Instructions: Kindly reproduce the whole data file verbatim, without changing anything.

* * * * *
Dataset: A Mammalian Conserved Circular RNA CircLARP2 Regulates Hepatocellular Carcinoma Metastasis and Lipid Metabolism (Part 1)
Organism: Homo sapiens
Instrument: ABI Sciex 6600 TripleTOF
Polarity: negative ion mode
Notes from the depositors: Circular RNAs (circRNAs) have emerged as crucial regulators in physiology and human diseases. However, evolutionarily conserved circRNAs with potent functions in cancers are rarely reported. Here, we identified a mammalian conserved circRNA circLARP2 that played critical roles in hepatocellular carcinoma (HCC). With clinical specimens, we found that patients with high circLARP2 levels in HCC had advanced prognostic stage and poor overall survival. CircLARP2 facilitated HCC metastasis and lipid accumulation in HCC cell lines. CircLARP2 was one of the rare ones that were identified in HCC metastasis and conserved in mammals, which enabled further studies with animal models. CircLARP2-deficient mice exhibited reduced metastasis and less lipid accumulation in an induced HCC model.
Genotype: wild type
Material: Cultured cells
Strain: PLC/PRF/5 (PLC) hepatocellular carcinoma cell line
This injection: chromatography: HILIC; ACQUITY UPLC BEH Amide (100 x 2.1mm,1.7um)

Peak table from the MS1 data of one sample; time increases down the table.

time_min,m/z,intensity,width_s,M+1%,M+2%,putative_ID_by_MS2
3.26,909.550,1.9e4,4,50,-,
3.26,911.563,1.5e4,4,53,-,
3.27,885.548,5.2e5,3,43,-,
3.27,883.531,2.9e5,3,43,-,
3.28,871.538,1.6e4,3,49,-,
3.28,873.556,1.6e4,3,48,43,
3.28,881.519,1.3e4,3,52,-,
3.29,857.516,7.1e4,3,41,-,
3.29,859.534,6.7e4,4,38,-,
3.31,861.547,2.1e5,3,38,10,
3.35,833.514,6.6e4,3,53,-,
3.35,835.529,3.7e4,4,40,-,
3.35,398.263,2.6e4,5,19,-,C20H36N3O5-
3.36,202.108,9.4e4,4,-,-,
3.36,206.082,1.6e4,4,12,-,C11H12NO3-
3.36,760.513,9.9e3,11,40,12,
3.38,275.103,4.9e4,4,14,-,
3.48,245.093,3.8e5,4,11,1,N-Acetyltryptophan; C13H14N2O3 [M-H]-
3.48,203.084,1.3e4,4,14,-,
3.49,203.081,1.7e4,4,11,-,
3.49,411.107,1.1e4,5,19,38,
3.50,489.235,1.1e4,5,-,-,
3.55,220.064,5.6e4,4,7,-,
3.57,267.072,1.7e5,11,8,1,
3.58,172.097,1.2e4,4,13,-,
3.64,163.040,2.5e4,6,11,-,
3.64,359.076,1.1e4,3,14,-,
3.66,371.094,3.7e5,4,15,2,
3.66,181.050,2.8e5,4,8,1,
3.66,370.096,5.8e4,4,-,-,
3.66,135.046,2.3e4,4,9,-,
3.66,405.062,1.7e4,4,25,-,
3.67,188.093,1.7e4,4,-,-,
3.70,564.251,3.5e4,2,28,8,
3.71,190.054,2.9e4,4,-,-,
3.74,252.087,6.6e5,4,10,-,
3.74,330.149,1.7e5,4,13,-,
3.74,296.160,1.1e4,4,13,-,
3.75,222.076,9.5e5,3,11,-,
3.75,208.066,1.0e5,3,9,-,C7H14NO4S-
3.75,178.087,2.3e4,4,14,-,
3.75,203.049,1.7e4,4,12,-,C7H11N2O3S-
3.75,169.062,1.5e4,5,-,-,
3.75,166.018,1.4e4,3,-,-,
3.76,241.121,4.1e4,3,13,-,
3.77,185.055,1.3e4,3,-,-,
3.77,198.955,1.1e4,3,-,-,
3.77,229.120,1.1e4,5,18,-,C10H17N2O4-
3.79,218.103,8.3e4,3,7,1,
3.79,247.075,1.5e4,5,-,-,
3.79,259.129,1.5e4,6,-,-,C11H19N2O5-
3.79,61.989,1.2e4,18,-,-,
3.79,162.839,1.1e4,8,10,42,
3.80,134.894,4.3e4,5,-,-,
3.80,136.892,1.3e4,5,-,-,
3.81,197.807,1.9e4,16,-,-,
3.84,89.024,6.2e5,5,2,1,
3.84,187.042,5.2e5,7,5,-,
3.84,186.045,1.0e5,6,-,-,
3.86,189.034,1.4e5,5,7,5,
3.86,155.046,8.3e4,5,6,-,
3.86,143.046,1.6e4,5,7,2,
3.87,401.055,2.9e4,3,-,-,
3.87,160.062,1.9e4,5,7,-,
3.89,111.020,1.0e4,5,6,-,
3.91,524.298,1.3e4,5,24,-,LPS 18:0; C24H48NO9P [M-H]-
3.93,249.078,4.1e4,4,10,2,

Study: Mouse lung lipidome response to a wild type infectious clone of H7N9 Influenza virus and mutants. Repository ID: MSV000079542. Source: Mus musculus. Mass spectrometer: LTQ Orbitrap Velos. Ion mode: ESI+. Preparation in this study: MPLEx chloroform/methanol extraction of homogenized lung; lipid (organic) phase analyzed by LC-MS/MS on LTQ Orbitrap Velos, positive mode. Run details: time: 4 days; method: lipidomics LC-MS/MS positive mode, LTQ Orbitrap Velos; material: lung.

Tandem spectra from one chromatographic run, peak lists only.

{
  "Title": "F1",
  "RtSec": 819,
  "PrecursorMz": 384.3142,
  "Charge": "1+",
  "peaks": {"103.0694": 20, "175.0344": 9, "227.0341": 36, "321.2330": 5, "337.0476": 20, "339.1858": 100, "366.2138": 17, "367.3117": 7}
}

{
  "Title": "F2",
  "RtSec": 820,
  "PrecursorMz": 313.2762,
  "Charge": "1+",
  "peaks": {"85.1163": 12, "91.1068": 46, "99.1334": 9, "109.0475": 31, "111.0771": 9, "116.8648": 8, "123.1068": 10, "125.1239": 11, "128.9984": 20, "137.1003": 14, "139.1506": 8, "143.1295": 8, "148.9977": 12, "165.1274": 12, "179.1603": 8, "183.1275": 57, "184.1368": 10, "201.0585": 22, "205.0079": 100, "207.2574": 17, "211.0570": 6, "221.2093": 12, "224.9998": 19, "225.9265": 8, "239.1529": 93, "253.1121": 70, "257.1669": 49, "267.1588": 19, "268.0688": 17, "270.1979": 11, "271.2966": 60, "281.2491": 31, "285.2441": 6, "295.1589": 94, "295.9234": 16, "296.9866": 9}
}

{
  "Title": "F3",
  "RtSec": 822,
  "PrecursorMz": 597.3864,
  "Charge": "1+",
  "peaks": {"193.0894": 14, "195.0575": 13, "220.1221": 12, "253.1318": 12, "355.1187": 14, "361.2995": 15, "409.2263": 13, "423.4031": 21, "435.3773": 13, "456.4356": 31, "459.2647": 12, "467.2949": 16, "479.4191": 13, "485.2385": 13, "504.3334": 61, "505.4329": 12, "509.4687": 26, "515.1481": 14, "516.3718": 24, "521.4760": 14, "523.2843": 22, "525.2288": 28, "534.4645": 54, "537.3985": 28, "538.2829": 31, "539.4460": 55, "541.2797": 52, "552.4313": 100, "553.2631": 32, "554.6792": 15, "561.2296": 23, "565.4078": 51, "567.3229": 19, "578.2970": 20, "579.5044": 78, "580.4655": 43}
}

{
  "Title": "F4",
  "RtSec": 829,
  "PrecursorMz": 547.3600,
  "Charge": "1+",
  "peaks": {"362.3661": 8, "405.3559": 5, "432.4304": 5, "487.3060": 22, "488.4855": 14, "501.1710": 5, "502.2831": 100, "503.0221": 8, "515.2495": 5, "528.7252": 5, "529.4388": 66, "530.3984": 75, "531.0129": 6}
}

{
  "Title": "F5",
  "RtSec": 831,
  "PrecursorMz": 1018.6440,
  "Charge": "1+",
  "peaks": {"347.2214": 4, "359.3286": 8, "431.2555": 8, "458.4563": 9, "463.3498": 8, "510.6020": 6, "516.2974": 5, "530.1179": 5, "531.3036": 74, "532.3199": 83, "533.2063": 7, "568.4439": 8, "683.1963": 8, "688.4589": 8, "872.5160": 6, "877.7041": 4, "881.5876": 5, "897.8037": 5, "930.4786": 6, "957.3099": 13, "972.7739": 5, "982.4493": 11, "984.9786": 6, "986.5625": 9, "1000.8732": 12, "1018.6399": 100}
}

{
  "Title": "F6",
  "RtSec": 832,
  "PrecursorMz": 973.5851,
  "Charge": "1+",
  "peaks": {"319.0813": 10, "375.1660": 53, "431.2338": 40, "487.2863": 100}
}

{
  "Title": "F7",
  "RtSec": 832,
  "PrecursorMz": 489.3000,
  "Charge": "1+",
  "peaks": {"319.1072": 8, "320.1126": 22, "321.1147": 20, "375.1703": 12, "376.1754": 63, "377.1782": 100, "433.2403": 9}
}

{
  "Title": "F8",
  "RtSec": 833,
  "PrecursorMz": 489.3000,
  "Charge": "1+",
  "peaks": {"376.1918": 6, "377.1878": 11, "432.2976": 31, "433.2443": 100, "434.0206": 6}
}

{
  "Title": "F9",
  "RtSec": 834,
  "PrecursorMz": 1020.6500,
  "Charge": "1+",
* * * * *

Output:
Dataset: A Mammalian Conserved Circular RNA CircLARP2 Regulates Hepatocellular Carcinoma Metastasis and Lipid Metabolism (Part 1)
Organism: Homo sapiens
Instrument: ABI Sciex 6600 TripleTOF
Polarity: negative ion mode
Notes from the depositors: Circular RNAs (circRNAs) have emerged as crucial regulators in physiology and human diseases. However, evolutionarily conserved circRNAs with potent functions in cancers are rarely reported. Here, we identified a mammalian conserved circRNA circLARP2 that played critical roles in hepatocellular carcinoma (HCC). With clinical specimens, we found that patients with high circLARP2 levels in HCC had advanced prognostic stage and poor overall survival. CircLARP2 facilitated HCC metastasis and lipid accumulation in HCC cell lines. CircLARP2 was one of the rare ones that were identified in HCC metastasis and conserved in mammals, which enabled further studies with animal models. CircLARP2-deficient mice exhibited reduced metastasis and less lipid accumulation in an induced HCC model.
Genotype: wild type
Material: Cultured cells
Strain: PLC/PRF/5 (PLC) hepatocellular carcinoma cell line
This injection: chromatography: HILIC; ACQUITY UPLC BEH Amide (100 x 2.1mm,1.7um)

Peak table from the MS1 data of one sample; time increases down the table.

time_min,m/z,intensity,width_s,M+1%,M+2%,putative_ID_by_MS2
3.26,909.550,1.9e4,4,50,-,
3.26,911.563,1.5e4,4,53,-,
3.27,885.548,5.2e5,3,43,-,
3.27,883.531,2.9e5,3,43,-,
3.28,871.538,1.6e4,3,49,-,
3.28,873.556,1.6e4,3,48,43,
3.28,881.519,1.3e4,3,52,-,
3.29,857.516,7.1e4,3,41,-,
3.29,859.534,6.7e4,4,38,-,
3.31,861.547,2.1e5,3,38,10,
3.35,833.514,6.6e4,3,53,-,
3.35,835.529,3.7e4,4,40,-,
3.35,398.263,2.6e4,5,19,-,C20H36N3O5-
3.36,202.108,9.4e4,4,-,-,
3.36,206.082,1.6e4,4,12,-,C11H12NO3-
3.36,760.513,9.9e3,11,40,12,
3.38,275.103,4.9e4,4,14,-,
3.48,245.093,3.8e5,4,11,1,N-Acetyltryptophan; C13H14N2O3 [M-H]-
3.48,203.084,1.3e4,4,14,-,
3.49,203.081,1.7e4,4,11,-,
3.49,411.107,1.1e4,5,19,38,
3.50,489.235,1.1e4,5,-,-,
3.55,220.064,5.6e4,4,7,-,
3.57,267.072,1.7e5,11,8,1,
3.58,172.097,1.2e4,4,13,-,
3.64,163.040,2.5e4,6,11,-,
3.64,359.076,1.1e4,3,14,-,
3.66,371.094,3.7e5,4,15,2,
3.66,181.050,2.8e5,4,8,1,
3.66,370.096,5.8e4,4,-,-,
3.66,135.046,2.3e4,4,9,-,
3.66,405.062,1.7e4,4,25,-,
3.67,188.093,1.7e4,4,-,-,
3.70,564.251,3.5e4,2,28,8,
3.71,190.054,2.9e4,4,-,-,
3.74,252.087,6.6e5,4,10,-,
3.74,330.149,1.7e5,4,13,-,
3.74,296.160,1.1e4,4,13,-,
3.75,222.076,9.5e5,3,11,-,
3.75,208.066,1.0e5,3,9,-,C7H14NO4S-
3.75,178.087,2.3e4,4,14,-,
3.75,203.049,1.7e4,4,12,-,C7H11N2O3S-
3.75,169.062,1.5e4,5,-,-,
3.75,166.018,1.4e4,3,-,-,
3.76,241.121,4.1e4,3,13,-,
3.77,185.055,1.3e4,3,-,-,
3.77,198.955,1.1e4,3,-,-,
3.77,229.120,1.1e4,5,18,-,C10H17N2O4-
3.79,218.103,8.3e4,3,7,1,
3.79,247.075,1.5e4,5,-,-,
3.79,259.129,1.5e4,6,-,-,C11H19N2O5-
3.79,61.989,1.2e4,18,-,-,
3.79,162.839,1.1e4,8,10,42,
3.80,134.894,4.3e4,5,-,-,
3.80,136.892,1.3e4,5,-,-,
3.81,197.807,1.9e4,16,-,-,
3.84,89.024,6.2e5,5,2,1,
3.84,187.042,5.2e5,7,5,-,
3.84,186.045,1.0e5,6,-,-,
3.86,189.034,1.4e5,5,7,5,
3.86,155.046,8.3e4,5,6,-,
3.86,143.046,1.6e4,5,7,2,
3.87,401.055,2.9e4,3,-,-,
3.87,160.062,1.9e4,5,7,-,
3.89,111.020,1.0e4,5,6,-,
3.91,524.298,1.3e4,5,24,-,LPS 18:0; C24H48NO9P [M-H]-
3.93,249.078,4.1e4,4,10,2,

Study: Mouse lung lipidome response to a wild type infectious clone of H7N9 Influenza virus and mutants. Repository ID: MSV000079542. Source: Mus musculus. Mass spectrometer: LTQ Orbitrap Velos. Ion mode: ESI+. Preparation in this study: MPLEx chloroform/methanol extraction of homogenized lung; lipid (organic) phase analyzed by LC-MS/MS on LTQ Orbitrap Velos, positive mode. Run details: time: 4 days; method: lipidomics LC-MS/MS positive mode, LTQ Orbitrap Velos; material: lung.

Tandem spectra from one chromatographic run, peak lists only.

{
  "Title": "F1",
  "RtSec": 819,
  "PrecursorMz": 384.3142,
  "Charge": "1+",
  "peaks": {"103.0694": 20, "175.0344": 9, "227.0341": 36, "321.2330": 5, "337.0476": 20, "339.1858": 100, "366.2138": 17, "367.3117": 7}
}

{
  "Title": "F2",
  "RtSec": 820,
  "PrecursorMz": 313.2762,
  "Charge": "1+",
  "peaks": {"85.1163": 12, "91.1068": 46, "99.1334": 9, "109.0475": 31, "111.0771": 9, "116.8648": 8, "123.1068": 10, "125.1239": 11, "128.9984": 20, "137.1003": 14, "139.1506": 8, "143.1295": 8, "148.9977": 12, "165.1274": 12, "179.1603": 8, "183.1275": 57, "184.1368": 10, "201.0585": 22, "205.0079": 100, "207.2574": 17, "211.0570": 6, "221.2093": 12, "224.9998": 19, "225.9265": 8, "239.1529": 93, "253.1121": 70, "257.1669": 49, "267.1588": 19, "268.0688": 17, "270.1979": 11, "271.2966": 60, "281.2491": 31, "285.2441": 6, "295.1589": 94, "295.9234": 16, "296.9866": 9}
}

{
  "Title": "F3",
  "RtSec": 822,
  "PrecursorMz": 597.3864,
  "Charge": "1+",
  "peaks": {"193.0894": 14, "195.0575": 13, "220.1221": 12, "253.1318": 12, "355.1187": 14, "361.2995": 15, "409.2263": 13, "423.4031": 21, "435.3773": 13, "456.4356": 31, "459.2647": 12, "467.2949": 16, "479.4191": 13, "485.2385": 13, "504.3334": 61, "505.4329": 12, "509.4687": 26, "515.1481": 14, "516.3718": 24, "521.4760": 14, "523.2843": 22, "525.2288": 28, "534.4645": 54, "537.3985": 28, "538.2829": 31, "539.4460": 55, "541.2797": 52, "552.4313": 100, "553.2631": 32, "554.6792": 15, "561.2296": 23, "565.4078": 51, "567.3229": 19, "578.2970": 20, "579.5044": 78, "580.4655": 43}
}

{
  "Title": "F4",
  "RtSec": 829,
  "PrecursorMz": 547.3600,
  "Charge": "1+",
  "peaks": {"362.3661": 8, "405.3559": 5, "432.4304": 5, "487.3060": 22, "488.4855": 14, "501.1710": 5, "502.2831": 100, "503.0221": 8, "515.2495": 5, "528.7252": 5, "529.4388": 66, "530.3984": 75, "531.0129": 6}
}

{
  "Title": "F5",
  "RtSec": 831,
  "PrecursorMz": 1018.6440,
  "Charge": "1+",
  "peaks": {"347.2214": 4, "359.3286": 8, "431.2555": 8, "458.4563": 9, "463.3498": 8, "510.6020": 6, "516.2974": 5, "530.1179": 5, "531.3036": 74, "532.3199": 83, "533.2063": 7, "568.4439": 8, "683.1963": 8, "688.4589": 8, "872.5160": 6, "877.7041": 4, "881.5876": 5, "897.8037": 5, "930.4786": 6, "957.3099": 13, "972.7739": 5, "982.4493": 11, "984.9786": 6, "986.5625": 9, "1000.8732": 12, "1018.6399": 100}
}

{
  "Title": "F6",
  "RtSec": 832,
  "PrecursorMz": 973.5851,
  "Charge": "1+",
  "peaks": {"319.0813": 10, "375.1660": 53, "431.2338": 40, "487.2863": 100}
}

{
  "Title": "F7",
  "RtSec": 832,
  "PrecursorMz": 489.3000,
  "Charge": "1+",
  "peaks": {"319.1072": 8, "320.1126": 22, "321.1147": 20, "375.1703": 12, "376.1754": 63, "377.1782": 100, "433.2403": 9}
}

{
  "Title": "F8",
  "RtSec": 833,
  "PrecursorMz": 489.3000,
  "Charge": "1+",
  "peaks": {"376.1918": 6, "377.1878": 11, "432.2976": 31, "433.2443": 100, "434.0206": 6}
}

{
  "Title": "F9",
  "RtSec": 834,
  "PrecursorMz": 1020.6500,
  "Charge": "1+",